Planning a trip to a military base to celebrate your child’s graduation from training? Do you have business to conduct at a federal building or other federal facility?
In a few months, your driver’s license might not be good enough to get you through the gate.
And in a year, it may no longer be good enough to get you on an airplane.
Disagreements between Harrisburg and the federal government over state-issued identification cards have left the state’s residents, including those in the River Wards, vulnerable to inconvenience.
At the heart of the problem is the Real ID Act.
In the aftermath of the worst terrorist attack in the nation’s history, the 9/11 Commission recommended implementing new nationwide standards for state-issued forms of identification, such as driver’s licenses and non-driver’s identification cards. The goal was to make it more difficult for foreign-born terrorists to take advantage of asylum and immigration laws to secure identification that would give them access to federal facilities and commercial aircraft.
Building on those recommendation, in 2005 the federal government passed the Real ID Act, which included national standards for what information would be stored on state-issued identification cards, what documents would be necessary to obtain them, and how much of that information would be shared through nationwide databases.
The law was has not been without opposition, however.
Some see the Real ID Act as the federal government encroaching on activities that should be left to the states. The very concept of a national identification card has long been controversial, and to some, this law seems like a backdoor attempt to implement such a program.
Privacy advocates worry about the increased amount of information that will be stored and shared via databases, which could be hacked, leaving citizens vulnerable to identity theft.
Others worry about the cost, inconvenience, and disruption of issuing new identification cards to millions of people.
In Pennsylvania, this opposition led to the passage of Act 38 of 2012, a law that expressly forbids the governor and the Pennsylvania Department of Transportation from participating in the Real ID program.
“Part of it was a conceptual thing, meaning the federal government would not be dictating to us how we do our types of identification, especially for driver’s licenses,” said Marc Collazzo, Bridesburg district office manager for State Rep. John Taylor. “There’s certainly an issue regarding the information that would be turned over to the federal government as a result of getting a driver’s license.”
That wasn’t a problem until the first major deadline came into sight.
As of Jan. 30, non-compliant identification cards were supposed to be insufficient to gain access to federal facilities. Gov. Tom Wolf, and the Pennsylvania Senate and House all requested an extension, which was granted. The new deadline is June 6.
However, it would be impossible for Pennsylvania to implement all of the changes required by the Real ID Act and issue new identification cards by that deadline.
“They’re probably going to need another extension come June, and they think that will be granted as well,” Collazzo said. They’re going to have to try to solve this problem once and for all.”
If the state and federal governments can’t work out a solution by the deadline, then Pennsylvania residents will need some other form of federal identification to enter federal facilities.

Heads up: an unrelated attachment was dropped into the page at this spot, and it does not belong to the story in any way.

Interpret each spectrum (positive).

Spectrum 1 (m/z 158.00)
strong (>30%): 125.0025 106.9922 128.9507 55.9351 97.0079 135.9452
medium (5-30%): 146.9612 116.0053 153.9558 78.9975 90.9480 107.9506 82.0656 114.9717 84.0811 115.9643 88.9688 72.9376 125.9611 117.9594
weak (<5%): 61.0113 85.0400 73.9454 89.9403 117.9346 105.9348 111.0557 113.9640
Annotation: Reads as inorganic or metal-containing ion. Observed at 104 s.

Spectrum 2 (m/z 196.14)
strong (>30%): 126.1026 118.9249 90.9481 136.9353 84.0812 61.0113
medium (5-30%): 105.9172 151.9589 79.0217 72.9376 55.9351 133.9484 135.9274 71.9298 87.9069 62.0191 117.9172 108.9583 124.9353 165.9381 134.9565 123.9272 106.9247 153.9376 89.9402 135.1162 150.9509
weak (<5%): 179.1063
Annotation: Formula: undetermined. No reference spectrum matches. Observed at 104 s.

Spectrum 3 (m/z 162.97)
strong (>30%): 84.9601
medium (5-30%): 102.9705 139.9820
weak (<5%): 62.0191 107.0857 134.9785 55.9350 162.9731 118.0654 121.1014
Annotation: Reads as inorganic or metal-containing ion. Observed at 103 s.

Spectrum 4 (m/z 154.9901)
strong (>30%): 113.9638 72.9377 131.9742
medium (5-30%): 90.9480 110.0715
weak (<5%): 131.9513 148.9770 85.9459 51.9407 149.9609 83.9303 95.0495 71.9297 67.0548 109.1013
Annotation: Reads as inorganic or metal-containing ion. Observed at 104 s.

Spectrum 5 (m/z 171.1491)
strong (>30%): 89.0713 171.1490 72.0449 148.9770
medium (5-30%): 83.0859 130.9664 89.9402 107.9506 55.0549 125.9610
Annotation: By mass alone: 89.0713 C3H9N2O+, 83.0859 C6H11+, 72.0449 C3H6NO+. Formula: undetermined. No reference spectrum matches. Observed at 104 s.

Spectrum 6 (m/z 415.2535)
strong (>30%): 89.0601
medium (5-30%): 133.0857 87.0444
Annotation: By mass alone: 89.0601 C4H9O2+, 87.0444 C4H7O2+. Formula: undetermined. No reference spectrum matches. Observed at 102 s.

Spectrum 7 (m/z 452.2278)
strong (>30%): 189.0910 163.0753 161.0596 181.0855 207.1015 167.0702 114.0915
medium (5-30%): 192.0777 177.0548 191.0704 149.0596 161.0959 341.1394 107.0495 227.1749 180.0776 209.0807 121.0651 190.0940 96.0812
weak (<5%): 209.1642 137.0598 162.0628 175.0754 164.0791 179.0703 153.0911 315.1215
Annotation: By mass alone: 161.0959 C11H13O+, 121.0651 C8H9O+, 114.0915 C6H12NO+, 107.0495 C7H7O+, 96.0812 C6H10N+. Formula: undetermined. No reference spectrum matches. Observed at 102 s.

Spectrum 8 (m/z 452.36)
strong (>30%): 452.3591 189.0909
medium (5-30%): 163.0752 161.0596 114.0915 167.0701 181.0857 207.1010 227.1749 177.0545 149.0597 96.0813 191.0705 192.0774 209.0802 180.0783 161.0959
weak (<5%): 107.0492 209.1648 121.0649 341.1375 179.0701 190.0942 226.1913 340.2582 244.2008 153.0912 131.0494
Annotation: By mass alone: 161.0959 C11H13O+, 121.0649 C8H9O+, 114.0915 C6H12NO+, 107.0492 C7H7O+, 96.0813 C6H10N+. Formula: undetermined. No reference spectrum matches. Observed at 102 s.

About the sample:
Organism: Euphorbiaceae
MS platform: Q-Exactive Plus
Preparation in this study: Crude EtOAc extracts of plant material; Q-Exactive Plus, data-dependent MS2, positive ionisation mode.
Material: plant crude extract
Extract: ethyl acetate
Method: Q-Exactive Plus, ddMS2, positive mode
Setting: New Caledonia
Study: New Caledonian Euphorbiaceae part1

And, if the disagreement continues through to the beginning of next year, Pennsylvania residents will need an alternate method of identification to fly.
Although other forms of identification, like military ID cards, will be valid, Collazzo said that passports are the most realistic option for most residents.
“If you’re going to have to be able to get on federal facilities –military bases, nuclear power plants— and most importantly be able get on an airplane, you’re going to need a passport,” Collazzo said. “In order to get a passport, you’re going to need a valid birth certificate, which we call in Pennsylvania the long-form birth certificate. It’s got the seal on it. It’s got both of your parents on it.”
What complicates the issue is that some residents don’t have copies of their birth certificates, and others, especially older Pennsylvanians, may not have an up-to-date copies with all of the necessary information.
Although it’s possible to apply for a new birth certificate online, Rep. Taylor’s office can help residents in his district with the process.
“They can come in here, we will help them complete all the necessary paperwork and we will send the completed forms and whatever filing fees up to the departments directly, so that as quick as they can be turned around they can get them,” Collazzo said. “Going through our office will usually be a little quicker, but also we can make sure that everything the state needs the constituent has and has provided.”
The process is not instant, however. It can take two to three weeks, and then obtaining a passport can take as long as six weeks. According to Collazzo, it might not be a bad idea to plan ahead.
“While this is certainly a pressing issue, and certainly it’s something we’re dealing with and want people to be aware of, the crunch isn’t here yet, because ultimately, we don’t have a solution,” he said. “But we want people to know this, especially if they need a birth certificate or they don’t think they have it, it’s always good to get it now, because it’s going to come up.”
Rep. John Taylor has two offices in the River Wards: 2901 E. Thompson St., 215- 425-0901; and 4725-27 Richmond St., 215-744-2600. All offices are open from 9 a.m. to 5 p.m. Appointments for birth certificate applications aren’t necessary. The application fee is $20, but can be waived for current military personnel and veterans.